Symbian update will plug into HD television

Summary:The S^3 version of Symbian, unveiled at MWC, will let people watch full high-definition films on their TV sets using their smartphones

The Symbian Foundation has unveiled S^3, the next version of the Symbian open-source mobile operating system.

S^3 is the first entirely open-source version of the platform. Details announced on Monday at Mobile World Congress include HDMI support, new memory management techniques, a new graphics architecture and readiness for 4G support.

The Foundation said it expects the platform to be "feature-complete" by the end of March.

"S^3 is another huge milestone in the evolution of our platform," Symbian Foundation chief Lee Williams said in a statement. "Now that it is fully open source, the door is open to individual contributors, device creators and third-party developer companies, as well as other organisations, to create more compelling products and services than ever before."

S^3 will let users plug their handset into a TV set and watch films at 1080p quality. It will also make it possible for people who listen to the radio through their phone to buy songs they hear, through music-store integration with the radio.

The Foundation said the use of writeable data paging would improve memory management, making it possible for many applications to run in parallel, even on mid-range hardware.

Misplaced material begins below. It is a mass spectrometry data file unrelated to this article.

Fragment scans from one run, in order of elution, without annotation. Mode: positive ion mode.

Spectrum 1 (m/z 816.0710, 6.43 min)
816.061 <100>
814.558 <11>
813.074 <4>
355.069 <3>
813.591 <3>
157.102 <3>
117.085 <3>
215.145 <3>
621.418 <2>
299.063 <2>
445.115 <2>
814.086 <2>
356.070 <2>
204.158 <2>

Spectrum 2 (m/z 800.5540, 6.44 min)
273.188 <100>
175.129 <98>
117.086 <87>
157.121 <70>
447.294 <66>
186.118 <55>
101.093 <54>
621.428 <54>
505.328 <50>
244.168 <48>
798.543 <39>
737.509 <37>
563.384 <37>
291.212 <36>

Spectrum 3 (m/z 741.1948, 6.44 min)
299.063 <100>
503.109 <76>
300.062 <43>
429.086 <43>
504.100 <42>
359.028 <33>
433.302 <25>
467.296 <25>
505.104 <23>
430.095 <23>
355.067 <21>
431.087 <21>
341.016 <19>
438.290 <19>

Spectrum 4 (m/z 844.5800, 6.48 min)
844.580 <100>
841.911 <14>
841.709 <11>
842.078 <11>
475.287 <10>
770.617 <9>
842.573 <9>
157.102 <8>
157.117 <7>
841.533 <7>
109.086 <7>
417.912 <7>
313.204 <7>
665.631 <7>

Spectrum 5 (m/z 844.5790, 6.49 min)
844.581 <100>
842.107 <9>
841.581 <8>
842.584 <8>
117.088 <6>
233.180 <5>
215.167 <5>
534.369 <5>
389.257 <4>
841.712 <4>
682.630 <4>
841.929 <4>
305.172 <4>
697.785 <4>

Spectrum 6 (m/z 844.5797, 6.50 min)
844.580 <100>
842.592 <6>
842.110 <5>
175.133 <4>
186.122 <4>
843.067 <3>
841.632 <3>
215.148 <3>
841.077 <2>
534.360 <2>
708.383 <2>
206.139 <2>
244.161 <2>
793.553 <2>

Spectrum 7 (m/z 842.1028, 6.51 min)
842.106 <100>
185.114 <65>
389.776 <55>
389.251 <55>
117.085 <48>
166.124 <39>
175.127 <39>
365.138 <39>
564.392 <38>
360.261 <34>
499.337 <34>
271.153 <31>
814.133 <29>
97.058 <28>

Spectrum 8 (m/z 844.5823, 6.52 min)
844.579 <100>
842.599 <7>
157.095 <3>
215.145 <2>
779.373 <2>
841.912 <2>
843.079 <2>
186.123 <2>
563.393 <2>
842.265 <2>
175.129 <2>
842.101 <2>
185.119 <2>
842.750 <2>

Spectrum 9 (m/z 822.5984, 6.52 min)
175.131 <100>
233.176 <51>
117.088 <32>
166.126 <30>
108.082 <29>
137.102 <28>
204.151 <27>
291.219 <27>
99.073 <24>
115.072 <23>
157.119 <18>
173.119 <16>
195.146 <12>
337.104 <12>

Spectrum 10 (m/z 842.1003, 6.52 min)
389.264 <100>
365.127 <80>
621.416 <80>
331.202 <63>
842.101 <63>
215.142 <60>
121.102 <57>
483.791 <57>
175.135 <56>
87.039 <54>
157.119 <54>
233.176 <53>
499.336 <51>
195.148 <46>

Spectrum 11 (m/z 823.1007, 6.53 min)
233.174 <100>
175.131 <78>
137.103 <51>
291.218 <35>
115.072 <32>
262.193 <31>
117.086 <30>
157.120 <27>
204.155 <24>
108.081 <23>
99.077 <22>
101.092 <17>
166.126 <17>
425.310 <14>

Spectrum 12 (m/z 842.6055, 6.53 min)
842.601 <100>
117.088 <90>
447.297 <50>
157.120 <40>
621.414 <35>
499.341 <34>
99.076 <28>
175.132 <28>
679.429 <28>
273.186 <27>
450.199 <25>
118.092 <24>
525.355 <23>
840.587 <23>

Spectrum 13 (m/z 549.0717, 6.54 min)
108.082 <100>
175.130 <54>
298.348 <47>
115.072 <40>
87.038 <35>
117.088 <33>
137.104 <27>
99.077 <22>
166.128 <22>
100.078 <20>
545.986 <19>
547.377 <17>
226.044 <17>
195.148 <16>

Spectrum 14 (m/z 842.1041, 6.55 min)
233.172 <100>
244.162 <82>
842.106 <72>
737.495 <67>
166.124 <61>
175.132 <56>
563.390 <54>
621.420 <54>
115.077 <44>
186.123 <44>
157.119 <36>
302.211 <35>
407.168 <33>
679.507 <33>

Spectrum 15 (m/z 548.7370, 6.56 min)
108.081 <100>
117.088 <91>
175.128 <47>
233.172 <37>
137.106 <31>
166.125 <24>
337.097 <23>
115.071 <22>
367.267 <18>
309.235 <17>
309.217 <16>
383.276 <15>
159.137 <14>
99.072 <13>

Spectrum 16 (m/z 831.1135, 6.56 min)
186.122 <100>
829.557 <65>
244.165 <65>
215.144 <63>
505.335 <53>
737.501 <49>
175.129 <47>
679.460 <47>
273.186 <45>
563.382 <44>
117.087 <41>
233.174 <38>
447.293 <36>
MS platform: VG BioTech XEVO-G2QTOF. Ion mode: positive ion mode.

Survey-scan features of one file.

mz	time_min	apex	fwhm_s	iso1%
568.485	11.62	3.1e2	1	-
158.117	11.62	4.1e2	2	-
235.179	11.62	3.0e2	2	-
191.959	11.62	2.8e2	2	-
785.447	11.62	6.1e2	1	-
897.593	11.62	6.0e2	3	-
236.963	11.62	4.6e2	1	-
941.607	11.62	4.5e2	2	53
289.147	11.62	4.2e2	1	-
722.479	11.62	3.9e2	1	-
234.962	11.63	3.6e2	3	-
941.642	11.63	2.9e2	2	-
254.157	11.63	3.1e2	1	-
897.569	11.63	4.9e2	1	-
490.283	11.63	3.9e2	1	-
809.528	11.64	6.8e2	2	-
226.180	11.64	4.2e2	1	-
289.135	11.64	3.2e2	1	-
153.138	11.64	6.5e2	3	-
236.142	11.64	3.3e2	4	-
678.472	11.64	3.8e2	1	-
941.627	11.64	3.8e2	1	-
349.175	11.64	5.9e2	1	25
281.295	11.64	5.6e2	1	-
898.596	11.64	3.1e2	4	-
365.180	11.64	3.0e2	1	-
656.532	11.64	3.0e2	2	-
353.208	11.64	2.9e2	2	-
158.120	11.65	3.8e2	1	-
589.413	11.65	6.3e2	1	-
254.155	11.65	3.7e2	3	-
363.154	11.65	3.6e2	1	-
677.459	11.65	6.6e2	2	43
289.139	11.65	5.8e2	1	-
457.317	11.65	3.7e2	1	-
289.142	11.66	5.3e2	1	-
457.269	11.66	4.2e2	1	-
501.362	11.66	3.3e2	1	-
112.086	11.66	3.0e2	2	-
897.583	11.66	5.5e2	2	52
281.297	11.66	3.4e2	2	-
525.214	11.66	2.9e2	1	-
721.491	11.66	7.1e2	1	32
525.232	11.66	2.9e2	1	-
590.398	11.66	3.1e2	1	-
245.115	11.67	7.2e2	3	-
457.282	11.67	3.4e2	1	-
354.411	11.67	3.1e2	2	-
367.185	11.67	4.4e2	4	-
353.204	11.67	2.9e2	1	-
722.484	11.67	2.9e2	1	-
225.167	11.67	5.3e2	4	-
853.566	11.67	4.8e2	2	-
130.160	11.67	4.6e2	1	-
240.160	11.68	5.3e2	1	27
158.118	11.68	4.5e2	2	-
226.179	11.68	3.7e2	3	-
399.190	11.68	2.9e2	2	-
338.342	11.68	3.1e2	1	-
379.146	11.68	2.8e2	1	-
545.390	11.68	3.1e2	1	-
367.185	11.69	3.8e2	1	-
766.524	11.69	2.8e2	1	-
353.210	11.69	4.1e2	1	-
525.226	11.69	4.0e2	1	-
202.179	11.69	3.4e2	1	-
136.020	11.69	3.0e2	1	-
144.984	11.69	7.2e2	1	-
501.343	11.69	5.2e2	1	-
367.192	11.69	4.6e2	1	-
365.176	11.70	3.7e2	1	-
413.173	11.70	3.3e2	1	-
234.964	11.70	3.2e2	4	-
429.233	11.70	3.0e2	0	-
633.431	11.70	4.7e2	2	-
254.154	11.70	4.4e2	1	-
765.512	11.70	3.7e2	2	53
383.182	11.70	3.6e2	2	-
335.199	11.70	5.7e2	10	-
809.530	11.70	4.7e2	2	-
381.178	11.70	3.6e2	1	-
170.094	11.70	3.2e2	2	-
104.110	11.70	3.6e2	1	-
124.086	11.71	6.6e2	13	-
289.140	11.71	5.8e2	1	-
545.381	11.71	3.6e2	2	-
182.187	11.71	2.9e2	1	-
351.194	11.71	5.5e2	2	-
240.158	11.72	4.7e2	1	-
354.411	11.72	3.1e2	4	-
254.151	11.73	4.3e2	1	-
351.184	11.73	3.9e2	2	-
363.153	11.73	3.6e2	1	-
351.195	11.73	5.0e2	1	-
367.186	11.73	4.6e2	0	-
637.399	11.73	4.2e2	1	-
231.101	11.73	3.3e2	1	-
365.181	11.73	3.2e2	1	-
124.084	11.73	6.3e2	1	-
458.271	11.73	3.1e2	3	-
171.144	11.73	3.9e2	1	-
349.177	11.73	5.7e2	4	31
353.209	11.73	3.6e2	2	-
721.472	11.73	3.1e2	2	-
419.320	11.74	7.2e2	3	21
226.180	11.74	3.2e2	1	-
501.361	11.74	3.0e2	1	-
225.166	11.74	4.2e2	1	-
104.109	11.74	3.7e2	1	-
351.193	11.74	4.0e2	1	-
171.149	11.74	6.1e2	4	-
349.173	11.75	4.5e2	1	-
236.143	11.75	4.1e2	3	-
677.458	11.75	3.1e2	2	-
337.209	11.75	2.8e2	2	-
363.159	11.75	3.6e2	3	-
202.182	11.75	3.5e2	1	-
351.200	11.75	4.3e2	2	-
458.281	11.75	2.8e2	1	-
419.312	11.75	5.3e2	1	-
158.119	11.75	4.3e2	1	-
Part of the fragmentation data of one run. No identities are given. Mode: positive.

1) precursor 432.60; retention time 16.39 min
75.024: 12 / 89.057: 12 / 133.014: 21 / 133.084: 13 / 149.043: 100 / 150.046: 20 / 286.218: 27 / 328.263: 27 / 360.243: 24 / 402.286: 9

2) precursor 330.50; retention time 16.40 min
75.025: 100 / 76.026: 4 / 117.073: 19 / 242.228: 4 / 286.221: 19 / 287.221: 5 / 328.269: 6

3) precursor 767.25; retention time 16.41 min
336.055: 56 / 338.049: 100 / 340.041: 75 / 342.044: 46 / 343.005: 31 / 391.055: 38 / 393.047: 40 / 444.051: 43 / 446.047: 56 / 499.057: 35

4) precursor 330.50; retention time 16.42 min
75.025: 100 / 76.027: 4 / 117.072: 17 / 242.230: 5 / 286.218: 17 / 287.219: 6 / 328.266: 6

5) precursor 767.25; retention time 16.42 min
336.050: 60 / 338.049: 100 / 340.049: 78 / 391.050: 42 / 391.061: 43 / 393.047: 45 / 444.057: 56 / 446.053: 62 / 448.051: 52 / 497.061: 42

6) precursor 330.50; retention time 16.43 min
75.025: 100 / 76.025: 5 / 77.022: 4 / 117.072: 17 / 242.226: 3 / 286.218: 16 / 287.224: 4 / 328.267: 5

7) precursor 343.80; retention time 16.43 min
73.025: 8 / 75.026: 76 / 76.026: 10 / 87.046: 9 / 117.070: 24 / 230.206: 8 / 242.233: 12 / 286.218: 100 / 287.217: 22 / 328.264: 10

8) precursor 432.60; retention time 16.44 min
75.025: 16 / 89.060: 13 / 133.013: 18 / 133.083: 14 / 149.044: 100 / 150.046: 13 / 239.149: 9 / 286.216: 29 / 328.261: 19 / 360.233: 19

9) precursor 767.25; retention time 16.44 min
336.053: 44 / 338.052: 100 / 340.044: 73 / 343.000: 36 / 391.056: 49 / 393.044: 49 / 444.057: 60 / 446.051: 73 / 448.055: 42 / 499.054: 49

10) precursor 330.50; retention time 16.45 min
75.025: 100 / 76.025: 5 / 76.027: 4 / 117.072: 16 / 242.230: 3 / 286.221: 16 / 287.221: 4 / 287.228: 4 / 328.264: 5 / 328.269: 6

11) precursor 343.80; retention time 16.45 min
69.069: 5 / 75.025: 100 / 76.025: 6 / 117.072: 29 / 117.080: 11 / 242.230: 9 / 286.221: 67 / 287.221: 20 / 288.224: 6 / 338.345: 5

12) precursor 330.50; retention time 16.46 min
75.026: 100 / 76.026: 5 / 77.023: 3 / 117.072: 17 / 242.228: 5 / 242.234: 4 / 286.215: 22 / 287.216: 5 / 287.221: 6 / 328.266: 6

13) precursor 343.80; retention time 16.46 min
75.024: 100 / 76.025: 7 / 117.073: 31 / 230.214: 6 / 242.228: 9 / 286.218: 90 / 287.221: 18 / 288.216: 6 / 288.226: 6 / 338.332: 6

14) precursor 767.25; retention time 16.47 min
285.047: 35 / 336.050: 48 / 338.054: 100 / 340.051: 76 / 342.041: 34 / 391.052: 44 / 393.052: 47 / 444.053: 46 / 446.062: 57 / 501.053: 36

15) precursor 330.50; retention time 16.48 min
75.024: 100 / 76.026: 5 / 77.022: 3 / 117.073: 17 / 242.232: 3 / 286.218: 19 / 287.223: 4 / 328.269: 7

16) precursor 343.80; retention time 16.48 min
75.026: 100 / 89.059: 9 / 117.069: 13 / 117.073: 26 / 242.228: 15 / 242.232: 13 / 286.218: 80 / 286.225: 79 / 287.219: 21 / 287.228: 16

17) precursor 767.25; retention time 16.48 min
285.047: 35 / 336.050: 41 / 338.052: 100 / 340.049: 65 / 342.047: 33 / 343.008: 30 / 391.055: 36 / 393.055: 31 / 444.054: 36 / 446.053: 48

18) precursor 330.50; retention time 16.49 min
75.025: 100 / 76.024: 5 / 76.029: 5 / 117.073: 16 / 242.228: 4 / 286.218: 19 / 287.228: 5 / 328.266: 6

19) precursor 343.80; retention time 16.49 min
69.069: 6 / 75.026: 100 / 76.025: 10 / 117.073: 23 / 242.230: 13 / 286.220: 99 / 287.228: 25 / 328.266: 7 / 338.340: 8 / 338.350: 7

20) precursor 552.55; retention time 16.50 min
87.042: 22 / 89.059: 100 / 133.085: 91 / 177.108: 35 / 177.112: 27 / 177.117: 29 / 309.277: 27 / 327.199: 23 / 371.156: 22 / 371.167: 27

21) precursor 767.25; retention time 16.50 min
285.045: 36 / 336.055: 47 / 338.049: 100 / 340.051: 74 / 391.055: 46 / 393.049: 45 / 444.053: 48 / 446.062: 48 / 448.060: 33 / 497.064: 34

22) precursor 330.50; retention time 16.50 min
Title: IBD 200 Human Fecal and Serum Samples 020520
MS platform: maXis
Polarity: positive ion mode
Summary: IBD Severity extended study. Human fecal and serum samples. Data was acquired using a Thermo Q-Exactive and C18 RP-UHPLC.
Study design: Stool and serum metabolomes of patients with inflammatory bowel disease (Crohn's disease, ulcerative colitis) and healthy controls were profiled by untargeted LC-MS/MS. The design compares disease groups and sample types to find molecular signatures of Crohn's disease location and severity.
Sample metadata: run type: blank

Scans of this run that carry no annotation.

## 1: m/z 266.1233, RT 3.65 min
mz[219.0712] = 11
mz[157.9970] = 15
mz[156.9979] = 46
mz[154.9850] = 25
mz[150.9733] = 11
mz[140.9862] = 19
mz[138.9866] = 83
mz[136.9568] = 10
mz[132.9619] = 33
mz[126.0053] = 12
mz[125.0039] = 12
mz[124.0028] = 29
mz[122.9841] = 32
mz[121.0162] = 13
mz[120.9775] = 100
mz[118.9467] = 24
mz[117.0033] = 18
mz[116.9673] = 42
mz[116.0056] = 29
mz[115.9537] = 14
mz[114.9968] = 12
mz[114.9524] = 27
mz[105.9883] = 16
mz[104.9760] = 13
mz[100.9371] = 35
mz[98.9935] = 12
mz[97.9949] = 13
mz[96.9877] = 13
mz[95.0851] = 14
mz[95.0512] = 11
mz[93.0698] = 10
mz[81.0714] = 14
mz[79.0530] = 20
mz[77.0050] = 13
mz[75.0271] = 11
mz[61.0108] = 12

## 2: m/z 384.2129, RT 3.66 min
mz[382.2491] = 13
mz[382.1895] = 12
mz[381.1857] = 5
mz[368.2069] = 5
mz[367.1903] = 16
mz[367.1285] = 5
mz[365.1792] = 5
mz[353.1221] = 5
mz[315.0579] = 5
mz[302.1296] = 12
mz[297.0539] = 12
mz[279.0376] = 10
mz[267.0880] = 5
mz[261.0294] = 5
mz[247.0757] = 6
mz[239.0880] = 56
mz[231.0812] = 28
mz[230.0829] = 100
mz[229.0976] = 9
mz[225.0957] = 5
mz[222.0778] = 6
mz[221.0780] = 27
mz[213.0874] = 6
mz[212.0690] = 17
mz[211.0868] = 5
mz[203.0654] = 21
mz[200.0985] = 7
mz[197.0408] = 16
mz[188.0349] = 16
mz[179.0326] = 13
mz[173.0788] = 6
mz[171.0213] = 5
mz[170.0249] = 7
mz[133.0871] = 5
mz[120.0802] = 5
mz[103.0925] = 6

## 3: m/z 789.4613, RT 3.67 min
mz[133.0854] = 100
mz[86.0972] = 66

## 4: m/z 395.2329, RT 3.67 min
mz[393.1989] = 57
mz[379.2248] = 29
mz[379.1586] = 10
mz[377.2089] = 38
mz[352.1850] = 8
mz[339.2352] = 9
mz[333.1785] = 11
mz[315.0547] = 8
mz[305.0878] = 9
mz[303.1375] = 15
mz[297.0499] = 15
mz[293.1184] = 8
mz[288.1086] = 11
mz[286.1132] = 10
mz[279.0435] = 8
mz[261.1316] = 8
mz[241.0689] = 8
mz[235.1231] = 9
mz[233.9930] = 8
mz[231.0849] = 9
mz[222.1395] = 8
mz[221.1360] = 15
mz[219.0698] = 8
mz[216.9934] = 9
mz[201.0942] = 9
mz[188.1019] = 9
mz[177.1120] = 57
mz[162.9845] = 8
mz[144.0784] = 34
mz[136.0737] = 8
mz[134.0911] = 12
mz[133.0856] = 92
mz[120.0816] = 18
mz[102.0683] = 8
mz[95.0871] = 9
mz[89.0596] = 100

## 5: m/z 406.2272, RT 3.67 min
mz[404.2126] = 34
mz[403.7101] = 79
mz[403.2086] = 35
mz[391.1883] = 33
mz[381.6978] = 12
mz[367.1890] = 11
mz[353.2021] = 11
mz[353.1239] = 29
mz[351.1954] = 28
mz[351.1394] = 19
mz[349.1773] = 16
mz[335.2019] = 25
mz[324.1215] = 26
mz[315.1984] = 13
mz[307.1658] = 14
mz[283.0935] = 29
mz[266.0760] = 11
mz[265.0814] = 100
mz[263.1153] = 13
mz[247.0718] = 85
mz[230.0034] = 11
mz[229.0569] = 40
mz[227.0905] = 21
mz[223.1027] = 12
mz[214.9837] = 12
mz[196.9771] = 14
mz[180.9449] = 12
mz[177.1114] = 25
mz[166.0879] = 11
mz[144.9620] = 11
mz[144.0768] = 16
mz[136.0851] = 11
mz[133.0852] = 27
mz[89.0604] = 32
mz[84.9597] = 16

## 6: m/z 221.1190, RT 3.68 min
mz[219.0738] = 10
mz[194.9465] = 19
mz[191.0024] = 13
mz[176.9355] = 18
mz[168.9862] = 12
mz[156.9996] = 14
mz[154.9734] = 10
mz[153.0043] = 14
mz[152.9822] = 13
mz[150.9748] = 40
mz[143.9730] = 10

All applications on the platform will have what the Foundation calls 'one-click connectivity'. This promises to make it simpler for a phone user to activate 3G or 4G connectivity while in an application, or to have the device automatically switch to Wi-Fi where available.

Smartphones built on S^3 are expected to be released in the second half of 2010. However, according to a recent ZDNet UK interview with Williams, the next version, S^4, will be the first to look completely different to the old Symbian OS that preceded the open-sourcing process.

Topics: MWC, Mobility

About

David Meyer is a freelance technology journalist. He fell into journalism when he realised his musical career wouldn't be paying many bills. His early journalistic career was spent in general news, working behind the scenes for BBC radio and on-air as a newsreader for independent stations. David's main focus is on communications, of both... Full Bio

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